Every day, Watch This offers staff recommendations inspired by a new movie coming out that week. This week: In honor of Joseph Gordon-Levitt’s Don Jon, we’re singling out some of our favorite feature directorial debuts by actors.
Keeping The Faith (2000)
Edward Norton has an on-set reputation that could be charitably described as collaborative and less charitably described as intensely meddlesome. So the prospect of Norton helming his own film sounds like an opportunity for him to indulge his strong-willed and uncompromising artistic vision. Norton’s directing debut, Keeping The Faith, may well represent those impulses—but if so, his sensibility is sweeter and lighter than he had previously let on. For his first (and so far only) film, he chose to direct a script (by his buddy Stuart Blumberg) that sounds, as even the characters might admit, like a creaky joke about a rabbi (Ben Stiller) and a priest (Norton) in love with the same woman (Jenna Elfman).
The three actors play childhood friends reunited in their native Manhattan, a turn-of-the-century wonderland hospitable to Santana’s “Smooth” and the casting of the star of Dharma & Greg as a Hollywood romantic lead. Faith is very much a studio project—its 2000 release came courtesy of Disney, back when they still sometimes made their own movies for grown-ups—but it also has a Woody Allen-like affection for the city and its inhabitants, minus Woody’s abiding suspicion of religious activity. Norton’s sunny New York is a multicultural and multi-faith tapestry, where a Catholic priest and Jewish rabbi can be (relatively) hip and enamored with their city’s diversity.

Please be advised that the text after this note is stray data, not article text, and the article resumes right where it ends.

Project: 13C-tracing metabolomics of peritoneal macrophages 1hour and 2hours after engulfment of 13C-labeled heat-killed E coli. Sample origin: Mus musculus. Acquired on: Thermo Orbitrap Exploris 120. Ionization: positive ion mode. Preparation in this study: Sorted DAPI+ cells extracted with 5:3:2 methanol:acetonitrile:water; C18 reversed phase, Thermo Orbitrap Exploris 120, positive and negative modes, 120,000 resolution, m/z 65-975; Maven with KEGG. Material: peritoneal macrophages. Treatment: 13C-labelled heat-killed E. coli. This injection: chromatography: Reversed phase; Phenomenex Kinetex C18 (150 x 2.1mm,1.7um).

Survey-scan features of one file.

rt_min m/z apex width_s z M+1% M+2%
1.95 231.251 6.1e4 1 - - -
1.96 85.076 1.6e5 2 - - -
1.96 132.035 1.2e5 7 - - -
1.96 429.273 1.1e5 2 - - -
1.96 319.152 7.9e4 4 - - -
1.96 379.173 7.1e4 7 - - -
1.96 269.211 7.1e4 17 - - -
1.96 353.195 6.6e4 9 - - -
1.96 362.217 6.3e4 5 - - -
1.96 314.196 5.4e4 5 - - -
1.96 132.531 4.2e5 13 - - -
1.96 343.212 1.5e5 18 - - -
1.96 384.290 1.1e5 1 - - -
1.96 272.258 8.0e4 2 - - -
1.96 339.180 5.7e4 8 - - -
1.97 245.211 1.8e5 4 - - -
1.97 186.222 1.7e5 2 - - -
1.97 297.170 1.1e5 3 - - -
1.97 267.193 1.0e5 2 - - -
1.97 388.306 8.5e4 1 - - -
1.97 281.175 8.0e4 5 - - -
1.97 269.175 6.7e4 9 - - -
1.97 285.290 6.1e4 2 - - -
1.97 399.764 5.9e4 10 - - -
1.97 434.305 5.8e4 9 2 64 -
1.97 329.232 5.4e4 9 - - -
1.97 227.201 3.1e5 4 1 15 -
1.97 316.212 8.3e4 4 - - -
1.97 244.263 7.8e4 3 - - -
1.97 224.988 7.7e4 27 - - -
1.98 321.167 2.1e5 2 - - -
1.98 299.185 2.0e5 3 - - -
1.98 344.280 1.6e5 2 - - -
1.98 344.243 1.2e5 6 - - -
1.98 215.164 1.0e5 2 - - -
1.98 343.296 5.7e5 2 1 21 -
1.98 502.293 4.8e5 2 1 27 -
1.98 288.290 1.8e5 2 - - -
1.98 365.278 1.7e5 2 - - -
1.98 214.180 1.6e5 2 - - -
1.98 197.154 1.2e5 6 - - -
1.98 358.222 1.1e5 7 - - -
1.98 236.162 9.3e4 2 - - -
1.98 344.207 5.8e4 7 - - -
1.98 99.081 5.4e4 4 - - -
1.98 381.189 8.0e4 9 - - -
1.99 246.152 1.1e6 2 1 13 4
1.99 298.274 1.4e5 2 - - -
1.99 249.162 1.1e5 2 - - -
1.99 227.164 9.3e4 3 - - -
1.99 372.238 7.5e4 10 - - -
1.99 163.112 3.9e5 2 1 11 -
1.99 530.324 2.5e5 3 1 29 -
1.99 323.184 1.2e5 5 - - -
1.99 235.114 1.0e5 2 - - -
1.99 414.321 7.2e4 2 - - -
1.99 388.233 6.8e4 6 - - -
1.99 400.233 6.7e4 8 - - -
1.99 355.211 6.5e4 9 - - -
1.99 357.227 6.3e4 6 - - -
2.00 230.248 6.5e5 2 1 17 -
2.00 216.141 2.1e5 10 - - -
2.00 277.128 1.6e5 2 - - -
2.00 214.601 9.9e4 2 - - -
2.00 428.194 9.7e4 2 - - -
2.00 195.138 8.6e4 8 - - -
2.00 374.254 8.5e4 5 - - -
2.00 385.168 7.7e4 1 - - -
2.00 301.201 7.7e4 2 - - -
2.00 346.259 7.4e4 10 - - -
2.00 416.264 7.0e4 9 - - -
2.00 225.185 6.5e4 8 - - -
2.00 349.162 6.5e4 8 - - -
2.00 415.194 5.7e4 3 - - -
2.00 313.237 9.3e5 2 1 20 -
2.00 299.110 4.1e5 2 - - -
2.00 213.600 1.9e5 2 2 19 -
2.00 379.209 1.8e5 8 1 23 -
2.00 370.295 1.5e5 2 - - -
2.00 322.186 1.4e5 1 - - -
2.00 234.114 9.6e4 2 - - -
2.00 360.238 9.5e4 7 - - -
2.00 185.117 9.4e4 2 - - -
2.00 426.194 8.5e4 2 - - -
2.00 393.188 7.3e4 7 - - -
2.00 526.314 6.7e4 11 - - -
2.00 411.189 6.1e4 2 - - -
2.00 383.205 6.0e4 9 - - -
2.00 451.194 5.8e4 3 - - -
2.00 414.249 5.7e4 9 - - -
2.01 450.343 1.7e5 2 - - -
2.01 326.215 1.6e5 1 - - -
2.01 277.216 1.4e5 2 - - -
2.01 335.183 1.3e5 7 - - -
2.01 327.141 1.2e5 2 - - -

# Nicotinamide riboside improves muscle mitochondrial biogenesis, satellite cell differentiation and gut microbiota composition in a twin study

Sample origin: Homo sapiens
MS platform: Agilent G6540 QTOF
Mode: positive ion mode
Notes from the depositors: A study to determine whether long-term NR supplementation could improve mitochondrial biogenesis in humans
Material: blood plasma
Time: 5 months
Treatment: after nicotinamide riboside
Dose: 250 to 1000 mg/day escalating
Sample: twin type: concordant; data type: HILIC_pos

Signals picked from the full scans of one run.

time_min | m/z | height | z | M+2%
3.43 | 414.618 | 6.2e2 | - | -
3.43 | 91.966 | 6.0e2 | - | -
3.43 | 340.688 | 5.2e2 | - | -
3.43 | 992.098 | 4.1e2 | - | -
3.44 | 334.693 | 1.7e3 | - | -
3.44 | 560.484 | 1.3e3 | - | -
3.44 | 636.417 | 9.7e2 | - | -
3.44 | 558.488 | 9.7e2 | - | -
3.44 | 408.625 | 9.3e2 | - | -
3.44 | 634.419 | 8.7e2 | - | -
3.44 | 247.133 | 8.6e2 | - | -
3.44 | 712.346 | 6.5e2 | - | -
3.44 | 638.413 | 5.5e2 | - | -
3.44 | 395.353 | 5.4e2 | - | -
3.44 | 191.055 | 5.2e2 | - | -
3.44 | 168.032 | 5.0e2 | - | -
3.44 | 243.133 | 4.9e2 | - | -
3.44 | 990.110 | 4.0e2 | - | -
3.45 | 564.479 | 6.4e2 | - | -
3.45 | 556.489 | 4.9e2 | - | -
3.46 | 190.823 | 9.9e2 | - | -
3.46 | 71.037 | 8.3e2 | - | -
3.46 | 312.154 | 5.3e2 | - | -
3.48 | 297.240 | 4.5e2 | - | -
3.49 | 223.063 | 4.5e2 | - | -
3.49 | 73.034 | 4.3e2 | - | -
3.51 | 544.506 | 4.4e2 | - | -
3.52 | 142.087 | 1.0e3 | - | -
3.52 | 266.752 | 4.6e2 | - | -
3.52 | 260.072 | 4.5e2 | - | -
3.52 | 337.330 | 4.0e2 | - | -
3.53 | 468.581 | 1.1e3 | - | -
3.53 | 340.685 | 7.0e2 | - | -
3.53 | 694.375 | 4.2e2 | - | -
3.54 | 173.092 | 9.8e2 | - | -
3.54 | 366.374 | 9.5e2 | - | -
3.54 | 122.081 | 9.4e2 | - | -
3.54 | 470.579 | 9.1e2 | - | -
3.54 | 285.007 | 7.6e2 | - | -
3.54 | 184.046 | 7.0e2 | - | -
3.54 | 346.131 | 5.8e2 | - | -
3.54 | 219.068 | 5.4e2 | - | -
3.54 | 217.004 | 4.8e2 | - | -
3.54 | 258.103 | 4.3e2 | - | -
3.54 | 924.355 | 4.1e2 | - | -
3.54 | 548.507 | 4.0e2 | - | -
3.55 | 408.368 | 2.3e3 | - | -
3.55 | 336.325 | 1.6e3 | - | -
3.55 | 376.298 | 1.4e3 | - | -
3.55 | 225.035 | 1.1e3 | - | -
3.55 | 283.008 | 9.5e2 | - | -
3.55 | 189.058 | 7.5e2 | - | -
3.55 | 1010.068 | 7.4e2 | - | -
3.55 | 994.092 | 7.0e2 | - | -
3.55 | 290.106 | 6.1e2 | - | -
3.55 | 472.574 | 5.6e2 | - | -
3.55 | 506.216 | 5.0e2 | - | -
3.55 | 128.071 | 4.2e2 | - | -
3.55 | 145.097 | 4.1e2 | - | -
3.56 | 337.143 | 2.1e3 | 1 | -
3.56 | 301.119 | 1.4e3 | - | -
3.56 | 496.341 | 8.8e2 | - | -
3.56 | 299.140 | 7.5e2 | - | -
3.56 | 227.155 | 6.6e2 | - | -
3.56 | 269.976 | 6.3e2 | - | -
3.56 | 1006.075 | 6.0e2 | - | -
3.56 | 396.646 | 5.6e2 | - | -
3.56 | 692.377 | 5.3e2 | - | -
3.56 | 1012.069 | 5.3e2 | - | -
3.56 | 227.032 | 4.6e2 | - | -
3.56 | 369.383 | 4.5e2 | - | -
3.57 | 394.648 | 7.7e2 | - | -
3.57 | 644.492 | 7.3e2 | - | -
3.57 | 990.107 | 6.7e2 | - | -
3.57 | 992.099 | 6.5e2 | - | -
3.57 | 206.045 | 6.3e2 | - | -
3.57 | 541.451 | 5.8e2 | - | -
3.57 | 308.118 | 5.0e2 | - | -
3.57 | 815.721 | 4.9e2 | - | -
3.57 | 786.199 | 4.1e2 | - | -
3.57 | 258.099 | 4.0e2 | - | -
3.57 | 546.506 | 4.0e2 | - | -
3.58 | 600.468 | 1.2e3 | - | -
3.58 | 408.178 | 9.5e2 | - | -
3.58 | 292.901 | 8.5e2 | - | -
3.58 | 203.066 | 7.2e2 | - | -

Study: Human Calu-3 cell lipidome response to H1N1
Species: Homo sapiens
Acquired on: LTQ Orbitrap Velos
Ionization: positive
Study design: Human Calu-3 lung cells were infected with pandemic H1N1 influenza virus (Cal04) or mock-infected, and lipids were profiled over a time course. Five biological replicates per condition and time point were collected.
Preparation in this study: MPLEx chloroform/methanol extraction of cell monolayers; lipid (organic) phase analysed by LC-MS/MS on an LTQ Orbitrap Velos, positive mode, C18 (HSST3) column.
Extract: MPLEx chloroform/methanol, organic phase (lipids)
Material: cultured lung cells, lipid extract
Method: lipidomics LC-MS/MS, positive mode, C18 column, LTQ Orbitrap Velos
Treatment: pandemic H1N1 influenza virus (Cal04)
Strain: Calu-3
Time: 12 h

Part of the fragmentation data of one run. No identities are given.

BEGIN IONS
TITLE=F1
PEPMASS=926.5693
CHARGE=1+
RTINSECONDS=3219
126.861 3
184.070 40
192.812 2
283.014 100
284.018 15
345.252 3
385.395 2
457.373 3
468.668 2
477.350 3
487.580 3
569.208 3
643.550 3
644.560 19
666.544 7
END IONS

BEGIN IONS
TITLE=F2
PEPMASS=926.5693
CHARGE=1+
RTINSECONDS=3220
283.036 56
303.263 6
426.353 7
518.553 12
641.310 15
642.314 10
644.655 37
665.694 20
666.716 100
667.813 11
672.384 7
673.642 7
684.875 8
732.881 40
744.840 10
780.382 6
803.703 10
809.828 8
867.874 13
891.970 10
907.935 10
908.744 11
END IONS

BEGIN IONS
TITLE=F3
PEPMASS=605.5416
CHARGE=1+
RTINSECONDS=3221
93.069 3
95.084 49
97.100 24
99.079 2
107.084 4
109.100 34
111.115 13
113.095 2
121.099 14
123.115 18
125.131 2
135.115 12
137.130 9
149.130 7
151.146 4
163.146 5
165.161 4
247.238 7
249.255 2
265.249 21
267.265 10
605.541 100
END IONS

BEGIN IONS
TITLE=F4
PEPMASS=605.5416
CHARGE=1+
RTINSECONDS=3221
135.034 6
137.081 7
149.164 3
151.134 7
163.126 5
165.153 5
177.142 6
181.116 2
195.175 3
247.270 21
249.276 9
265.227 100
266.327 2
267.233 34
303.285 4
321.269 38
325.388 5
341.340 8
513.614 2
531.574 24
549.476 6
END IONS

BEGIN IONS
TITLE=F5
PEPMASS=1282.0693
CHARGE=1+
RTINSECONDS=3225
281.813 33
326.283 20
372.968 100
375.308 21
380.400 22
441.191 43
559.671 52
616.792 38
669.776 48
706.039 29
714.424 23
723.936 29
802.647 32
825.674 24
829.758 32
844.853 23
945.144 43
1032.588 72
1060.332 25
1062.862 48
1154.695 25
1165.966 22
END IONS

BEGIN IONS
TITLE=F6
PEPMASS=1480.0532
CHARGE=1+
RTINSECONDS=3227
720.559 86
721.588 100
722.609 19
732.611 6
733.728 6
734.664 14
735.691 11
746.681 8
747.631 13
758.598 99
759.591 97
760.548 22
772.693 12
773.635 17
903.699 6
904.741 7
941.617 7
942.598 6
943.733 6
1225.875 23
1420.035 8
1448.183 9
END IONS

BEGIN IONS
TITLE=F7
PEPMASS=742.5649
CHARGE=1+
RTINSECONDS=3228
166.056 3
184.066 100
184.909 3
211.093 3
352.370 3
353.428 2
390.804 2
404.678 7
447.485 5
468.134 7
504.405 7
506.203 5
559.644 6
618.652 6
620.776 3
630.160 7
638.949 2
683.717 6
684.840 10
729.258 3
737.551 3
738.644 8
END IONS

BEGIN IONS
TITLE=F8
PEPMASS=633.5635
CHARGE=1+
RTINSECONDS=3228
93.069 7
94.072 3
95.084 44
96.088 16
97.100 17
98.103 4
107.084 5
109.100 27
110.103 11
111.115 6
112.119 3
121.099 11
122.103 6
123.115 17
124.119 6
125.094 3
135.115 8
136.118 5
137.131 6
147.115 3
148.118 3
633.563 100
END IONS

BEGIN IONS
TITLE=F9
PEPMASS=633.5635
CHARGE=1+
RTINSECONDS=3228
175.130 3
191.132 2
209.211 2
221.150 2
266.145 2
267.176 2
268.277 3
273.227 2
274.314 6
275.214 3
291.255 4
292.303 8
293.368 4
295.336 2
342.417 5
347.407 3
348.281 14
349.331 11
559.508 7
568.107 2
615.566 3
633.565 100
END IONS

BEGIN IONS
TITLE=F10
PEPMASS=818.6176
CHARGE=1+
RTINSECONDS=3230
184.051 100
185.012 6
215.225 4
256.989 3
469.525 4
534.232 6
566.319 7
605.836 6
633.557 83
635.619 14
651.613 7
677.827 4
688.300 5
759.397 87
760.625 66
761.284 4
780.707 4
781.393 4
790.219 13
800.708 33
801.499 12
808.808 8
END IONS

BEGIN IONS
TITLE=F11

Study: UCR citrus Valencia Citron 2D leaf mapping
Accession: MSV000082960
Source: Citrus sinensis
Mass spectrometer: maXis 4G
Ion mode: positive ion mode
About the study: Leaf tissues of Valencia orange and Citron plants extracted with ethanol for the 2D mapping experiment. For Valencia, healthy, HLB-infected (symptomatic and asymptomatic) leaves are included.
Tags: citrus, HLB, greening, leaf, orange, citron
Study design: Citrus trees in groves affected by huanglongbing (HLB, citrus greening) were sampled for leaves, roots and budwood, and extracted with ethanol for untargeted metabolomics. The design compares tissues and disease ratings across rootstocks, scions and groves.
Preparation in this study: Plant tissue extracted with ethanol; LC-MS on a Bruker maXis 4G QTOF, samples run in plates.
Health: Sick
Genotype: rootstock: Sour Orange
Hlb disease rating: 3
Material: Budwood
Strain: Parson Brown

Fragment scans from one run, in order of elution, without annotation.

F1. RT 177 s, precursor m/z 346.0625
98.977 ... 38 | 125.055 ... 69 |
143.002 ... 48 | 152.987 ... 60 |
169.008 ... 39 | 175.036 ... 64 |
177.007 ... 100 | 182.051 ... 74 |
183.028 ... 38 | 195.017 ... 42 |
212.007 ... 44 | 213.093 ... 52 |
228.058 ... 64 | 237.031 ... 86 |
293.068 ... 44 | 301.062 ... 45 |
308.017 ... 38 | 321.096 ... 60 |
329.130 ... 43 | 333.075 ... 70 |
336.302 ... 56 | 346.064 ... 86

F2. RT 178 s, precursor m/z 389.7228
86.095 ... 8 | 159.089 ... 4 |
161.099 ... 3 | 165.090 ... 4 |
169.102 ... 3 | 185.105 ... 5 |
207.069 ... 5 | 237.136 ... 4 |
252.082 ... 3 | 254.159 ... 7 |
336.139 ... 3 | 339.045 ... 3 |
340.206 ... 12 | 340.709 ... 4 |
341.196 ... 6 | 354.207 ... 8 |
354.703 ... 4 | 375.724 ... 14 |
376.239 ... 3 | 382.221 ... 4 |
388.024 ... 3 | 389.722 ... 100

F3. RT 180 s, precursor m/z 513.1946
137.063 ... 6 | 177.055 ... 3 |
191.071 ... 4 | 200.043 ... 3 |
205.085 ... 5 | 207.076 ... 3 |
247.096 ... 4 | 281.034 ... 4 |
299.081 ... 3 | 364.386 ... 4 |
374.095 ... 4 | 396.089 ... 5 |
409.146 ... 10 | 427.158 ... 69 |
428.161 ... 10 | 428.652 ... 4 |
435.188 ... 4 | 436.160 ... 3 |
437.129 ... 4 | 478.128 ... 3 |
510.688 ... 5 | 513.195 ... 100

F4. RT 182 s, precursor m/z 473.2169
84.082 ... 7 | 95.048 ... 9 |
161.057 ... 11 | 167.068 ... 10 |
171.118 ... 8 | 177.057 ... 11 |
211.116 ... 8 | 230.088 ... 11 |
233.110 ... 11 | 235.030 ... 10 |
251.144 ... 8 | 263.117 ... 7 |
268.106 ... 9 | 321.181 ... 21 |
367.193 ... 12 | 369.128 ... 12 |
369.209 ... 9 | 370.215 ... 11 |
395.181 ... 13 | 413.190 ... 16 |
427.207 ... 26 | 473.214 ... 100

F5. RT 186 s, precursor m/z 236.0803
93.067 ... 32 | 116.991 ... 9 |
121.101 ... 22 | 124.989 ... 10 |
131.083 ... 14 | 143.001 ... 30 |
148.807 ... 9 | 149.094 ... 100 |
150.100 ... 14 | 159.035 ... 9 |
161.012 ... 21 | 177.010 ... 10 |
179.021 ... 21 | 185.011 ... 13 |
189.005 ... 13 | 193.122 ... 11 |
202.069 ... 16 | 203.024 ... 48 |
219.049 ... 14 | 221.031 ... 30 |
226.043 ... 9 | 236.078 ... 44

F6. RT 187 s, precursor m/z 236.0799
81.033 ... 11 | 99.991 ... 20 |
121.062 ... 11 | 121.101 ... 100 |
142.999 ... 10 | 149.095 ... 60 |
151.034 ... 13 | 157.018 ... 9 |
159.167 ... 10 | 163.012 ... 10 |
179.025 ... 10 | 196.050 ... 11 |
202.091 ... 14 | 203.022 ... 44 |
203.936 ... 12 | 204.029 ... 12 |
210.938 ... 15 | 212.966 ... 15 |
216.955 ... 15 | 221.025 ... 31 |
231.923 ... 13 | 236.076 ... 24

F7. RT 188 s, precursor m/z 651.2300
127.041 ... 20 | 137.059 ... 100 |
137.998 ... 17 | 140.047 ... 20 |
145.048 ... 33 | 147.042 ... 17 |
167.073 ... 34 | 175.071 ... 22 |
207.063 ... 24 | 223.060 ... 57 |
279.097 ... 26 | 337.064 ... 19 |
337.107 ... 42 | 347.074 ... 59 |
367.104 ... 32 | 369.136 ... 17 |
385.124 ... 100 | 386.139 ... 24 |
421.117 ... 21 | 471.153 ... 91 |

Even with that personal openness, the two suitors’ respective denominations present that rare romantic-comedy construct: believable and interesting obstacles to love, beyond misunderstanding and dating-themed bets. Both fall for Elfman; Stiller, as the rabbi allowed to date but expected to marry a Jew, takes the romantic lead, while Norton casts himself as the lovesick nerd bound by his calling. Actors-turned-directors sometimes give themselves material others won’t; apparently Norton was jonesing to do goofy physical comedy with bittersweet heartbreak.
For the latter, Norton goes adolescent, and his regression has a touch of innocence, like he’s catching up on the romantic rivalries he might have shared with Stiller had they taken less devout paths. Apart from the characters’ religious dilemmas, Keeping The Faith also deftly portrays the sometimes-blurry line between friendship and romance. Norton keeps his focus on these relationships; his direction doesn’t show much technical flash, beyond some quick freeze-frames when Stiller and Norton both seem to be taking mental pictures of Elfman. But in its accessible way, this warm and funny movie is as big a surprise as any in Norton’s filmography.